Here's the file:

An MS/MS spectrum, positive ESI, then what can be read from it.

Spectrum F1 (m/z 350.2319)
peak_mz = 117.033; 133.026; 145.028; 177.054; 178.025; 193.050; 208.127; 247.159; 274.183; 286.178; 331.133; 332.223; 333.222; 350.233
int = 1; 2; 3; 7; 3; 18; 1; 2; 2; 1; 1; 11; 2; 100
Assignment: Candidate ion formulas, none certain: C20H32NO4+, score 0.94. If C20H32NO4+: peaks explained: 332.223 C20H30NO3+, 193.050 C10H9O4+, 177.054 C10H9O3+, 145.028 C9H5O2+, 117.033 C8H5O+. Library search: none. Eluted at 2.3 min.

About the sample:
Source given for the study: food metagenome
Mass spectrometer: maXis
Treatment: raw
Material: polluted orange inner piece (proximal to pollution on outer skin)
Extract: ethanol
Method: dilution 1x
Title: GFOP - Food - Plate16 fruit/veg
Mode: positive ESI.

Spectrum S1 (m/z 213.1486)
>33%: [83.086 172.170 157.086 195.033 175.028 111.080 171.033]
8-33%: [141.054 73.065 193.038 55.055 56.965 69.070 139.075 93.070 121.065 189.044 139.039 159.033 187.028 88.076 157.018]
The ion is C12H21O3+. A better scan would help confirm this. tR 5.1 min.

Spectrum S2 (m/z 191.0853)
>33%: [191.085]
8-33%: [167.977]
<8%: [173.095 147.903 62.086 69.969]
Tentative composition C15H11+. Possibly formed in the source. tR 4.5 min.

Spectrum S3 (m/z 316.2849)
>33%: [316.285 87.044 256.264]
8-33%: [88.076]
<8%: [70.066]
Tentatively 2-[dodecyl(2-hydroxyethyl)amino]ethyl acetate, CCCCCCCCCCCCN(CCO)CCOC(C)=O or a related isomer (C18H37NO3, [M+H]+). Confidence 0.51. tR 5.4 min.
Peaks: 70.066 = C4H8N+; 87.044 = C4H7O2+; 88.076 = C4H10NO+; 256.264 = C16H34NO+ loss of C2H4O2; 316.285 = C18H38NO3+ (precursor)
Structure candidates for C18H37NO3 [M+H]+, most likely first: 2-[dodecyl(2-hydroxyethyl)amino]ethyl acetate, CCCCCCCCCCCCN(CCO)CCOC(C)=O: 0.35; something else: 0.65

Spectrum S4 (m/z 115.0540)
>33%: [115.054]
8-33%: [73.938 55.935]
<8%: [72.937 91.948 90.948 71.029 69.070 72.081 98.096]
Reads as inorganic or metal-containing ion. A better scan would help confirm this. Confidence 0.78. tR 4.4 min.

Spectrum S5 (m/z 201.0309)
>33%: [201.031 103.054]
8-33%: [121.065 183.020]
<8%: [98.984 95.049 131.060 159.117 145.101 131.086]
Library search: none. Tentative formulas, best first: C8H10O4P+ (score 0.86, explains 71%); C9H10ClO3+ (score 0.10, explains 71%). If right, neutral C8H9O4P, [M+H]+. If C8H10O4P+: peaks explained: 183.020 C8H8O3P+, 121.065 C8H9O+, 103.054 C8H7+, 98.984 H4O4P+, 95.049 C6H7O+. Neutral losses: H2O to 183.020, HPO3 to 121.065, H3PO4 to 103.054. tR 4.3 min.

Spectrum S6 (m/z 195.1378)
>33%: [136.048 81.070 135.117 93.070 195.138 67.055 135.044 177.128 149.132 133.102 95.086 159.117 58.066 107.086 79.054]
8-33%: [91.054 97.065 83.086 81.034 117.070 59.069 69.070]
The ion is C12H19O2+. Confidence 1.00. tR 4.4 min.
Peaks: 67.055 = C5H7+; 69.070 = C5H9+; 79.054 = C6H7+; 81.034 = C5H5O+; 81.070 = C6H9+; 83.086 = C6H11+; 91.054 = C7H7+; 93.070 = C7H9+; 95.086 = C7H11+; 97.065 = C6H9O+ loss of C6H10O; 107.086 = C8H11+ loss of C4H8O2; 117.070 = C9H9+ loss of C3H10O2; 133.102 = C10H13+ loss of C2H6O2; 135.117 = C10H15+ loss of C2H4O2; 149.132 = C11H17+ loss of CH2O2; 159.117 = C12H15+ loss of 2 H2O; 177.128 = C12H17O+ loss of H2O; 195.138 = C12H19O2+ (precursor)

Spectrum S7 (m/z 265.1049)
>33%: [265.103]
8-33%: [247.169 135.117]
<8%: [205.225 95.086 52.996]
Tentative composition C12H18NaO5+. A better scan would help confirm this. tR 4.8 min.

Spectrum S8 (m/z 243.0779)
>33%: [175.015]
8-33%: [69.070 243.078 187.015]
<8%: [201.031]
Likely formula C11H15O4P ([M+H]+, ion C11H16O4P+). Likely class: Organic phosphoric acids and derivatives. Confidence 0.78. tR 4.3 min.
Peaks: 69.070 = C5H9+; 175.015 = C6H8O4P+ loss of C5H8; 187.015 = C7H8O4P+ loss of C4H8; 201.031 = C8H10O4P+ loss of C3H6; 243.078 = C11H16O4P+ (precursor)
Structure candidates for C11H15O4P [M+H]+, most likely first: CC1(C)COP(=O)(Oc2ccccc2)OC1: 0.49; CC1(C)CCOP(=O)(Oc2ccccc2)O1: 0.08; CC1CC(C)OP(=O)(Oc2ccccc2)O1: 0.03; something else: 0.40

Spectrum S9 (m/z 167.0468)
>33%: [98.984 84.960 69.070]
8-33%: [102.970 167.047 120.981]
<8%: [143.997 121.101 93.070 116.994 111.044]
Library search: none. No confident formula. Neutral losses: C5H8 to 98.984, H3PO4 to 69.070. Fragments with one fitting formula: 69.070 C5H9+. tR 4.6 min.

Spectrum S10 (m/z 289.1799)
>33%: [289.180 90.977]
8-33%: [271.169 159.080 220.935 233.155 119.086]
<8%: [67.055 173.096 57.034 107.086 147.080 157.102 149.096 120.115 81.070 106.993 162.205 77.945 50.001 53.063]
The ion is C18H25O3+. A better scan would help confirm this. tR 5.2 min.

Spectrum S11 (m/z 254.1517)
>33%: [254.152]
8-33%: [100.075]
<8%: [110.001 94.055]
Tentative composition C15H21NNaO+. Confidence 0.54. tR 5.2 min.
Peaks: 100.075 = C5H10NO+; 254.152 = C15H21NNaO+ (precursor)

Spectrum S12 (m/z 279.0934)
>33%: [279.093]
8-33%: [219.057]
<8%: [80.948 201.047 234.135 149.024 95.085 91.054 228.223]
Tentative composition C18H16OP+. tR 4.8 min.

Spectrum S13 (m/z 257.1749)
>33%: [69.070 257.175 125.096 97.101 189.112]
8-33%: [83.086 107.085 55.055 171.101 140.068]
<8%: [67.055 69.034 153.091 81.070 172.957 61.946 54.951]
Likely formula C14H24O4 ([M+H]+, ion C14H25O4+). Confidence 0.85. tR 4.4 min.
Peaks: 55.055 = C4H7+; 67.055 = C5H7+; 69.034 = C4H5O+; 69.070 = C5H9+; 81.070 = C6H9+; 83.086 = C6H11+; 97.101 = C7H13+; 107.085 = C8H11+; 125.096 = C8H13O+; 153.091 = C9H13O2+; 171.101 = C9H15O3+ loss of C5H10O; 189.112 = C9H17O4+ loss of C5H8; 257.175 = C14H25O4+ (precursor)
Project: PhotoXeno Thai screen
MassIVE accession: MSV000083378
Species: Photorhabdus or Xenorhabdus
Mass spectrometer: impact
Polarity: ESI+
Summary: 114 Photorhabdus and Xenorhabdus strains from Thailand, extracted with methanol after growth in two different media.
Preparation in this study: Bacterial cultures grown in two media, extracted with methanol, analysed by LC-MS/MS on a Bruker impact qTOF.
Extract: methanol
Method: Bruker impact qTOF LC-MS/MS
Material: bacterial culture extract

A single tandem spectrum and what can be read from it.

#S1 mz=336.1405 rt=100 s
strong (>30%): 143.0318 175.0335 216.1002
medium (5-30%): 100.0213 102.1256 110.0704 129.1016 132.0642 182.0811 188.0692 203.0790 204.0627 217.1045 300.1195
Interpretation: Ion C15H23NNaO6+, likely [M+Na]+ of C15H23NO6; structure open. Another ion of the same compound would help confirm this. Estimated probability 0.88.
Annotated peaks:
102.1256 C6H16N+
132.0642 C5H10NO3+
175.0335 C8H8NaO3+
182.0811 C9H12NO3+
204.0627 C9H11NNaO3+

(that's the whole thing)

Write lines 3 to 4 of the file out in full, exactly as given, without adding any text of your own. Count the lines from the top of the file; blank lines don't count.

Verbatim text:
peak_mz = 117.033; 133.026; 145.028; 177.054; 178.025; 193.050; 208.127; 247.159; 274.183; 286.178; 331.133; 332.223; 333.222; 350.233
int = 1; 2; 3; 7; 3; 18; 1; 2; 2; 1; 1; 11; 2; 100